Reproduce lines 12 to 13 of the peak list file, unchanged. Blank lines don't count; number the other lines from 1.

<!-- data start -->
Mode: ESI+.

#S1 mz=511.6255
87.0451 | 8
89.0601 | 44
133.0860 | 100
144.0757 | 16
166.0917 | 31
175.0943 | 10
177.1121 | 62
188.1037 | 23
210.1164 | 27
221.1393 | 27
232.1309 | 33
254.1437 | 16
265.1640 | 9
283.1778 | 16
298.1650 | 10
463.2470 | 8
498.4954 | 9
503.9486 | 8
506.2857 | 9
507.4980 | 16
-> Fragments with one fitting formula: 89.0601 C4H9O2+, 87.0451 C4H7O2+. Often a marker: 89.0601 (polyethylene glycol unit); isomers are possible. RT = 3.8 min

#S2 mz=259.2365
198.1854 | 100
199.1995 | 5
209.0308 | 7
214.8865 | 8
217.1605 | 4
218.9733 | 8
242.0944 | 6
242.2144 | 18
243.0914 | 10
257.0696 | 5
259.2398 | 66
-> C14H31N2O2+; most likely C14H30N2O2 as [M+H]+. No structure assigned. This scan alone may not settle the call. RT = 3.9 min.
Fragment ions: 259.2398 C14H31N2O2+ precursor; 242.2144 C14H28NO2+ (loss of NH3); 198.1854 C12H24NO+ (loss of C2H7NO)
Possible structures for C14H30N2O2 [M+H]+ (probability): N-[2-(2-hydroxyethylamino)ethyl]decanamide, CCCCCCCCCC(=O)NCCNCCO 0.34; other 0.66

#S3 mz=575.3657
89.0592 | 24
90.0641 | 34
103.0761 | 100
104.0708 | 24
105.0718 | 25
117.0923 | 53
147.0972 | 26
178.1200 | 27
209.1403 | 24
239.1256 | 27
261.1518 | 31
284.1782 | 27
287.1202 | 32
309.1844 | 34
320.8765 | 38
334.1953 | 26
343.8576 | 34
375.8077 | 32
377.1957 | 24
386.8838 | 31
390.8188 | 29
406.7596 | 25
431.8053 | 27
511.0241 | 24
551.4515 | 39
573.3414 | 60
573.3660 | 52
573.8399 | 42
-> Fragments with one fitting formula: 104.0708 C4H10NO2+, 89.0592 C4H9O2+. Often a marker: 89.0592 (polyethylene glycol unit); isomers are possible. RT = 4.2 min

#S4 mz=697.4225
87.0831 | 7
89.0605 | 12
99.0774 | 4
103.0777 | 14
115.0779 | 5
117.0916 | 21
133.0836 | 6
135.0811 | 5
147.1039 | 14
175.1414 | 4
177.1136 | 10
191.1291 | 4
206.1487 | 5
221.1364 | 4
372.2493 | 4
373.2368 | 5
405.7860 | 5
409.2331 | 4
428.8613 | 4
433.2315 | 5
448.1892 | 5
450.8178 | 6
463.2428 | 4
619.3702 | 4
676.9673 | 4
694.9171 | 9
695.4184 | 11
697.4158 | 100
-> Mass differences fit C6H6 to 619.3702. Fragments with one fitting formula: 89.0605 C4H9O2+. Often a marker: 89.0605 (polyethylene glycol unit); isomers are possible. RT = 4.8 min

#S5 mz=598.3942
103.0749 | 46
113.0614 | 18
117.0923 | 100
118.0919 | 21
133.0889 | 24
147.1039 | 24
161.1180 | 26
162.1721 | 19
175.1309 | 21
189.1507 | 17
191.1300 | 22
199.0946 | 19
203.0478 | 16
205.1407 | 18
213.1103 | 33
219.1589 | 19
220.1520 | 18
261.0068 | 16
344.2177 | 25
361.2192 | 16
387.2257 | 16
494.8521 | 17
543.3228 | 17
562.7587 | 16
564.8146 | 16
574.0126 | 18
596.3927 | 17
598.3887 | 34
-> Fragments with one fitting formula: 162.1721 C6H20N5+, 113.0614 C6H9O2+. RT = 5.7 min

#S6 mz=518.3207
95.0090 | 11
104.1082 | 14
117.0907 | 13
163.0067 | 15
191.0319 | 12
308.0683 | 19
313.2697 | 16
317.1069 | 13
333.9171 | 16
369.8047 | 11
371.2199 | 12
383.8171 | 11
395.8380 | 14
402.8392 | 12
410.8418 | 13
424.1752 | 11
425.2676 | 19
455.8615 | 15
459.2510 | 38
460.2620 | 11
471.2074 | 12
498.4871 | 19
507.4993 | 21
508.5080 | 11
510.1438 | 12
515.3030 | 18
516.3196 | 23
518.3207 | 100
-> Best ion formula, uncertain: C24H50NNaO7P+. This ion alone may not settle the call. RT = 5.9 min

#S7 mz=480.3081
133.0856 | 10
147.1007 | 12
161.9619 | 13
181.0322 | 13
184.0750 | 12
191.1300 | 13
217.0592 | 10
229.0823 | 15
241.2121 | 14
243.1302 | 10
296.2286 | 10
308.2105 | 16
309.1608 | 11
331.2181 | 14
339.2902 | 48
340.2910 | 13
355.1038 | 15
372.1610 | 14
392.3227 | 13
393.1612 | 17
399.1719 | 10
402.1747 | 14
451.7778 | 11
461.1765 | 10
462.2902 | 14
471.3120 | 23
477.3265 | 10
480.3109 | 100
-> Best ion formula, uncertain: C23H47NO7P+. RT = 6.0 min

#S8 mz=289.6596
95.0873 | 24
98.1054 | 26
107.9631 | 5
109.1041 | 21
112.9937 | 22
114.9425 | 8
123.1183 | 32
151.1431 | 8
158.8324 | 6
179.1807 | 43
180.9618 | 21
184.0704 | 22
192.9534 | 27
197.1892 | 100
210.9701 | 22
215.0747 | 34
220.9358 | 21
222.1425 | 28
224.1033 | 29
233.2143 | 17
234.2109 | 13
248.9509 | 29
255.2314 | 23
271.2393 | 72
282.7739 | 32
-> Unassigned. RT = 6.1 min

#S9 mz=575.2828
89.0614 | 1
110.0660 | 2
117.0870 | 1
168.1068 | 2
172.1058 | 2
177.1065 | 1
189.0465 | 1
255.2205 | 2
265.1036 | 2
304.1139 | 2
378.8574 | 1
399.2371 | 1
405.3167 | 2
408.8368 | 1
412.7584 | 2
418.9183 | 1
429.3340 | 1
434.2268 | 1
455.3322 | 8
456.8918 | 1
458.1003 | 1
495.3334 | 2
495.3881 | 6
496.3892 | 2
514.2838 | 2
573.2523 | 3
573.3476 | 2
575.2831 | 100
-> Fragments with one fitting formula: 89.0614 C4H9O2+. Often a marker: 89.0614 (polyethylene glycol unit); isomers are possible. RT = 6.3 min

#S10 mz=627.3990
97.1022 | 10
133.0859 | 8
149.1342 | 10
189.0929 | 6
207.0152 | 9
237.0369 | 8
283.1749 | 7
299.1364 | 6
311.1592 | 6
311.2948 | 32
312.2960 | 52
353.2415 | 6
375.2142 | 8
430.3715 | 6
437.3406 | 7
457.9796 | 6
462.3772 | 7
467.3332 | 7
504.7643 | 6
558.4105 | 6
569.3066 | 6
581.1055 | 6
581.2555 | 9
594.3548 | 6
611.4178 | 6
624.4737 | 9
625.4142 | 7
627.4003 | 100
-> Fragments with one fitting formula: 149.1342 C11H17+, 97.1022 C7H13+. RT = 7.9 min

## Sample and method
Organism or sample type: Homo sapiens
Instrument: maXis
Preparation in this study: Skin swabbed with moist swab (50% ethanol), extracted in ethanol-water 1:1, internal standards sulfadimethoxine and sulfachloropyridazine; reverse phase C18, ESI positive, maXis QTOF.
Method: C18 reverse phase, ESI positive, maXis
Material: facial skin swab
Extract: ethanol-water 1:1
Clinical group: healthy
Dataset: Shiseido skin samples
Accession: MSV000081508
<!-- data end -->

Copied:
221.1393 | 27
232.1309 | 33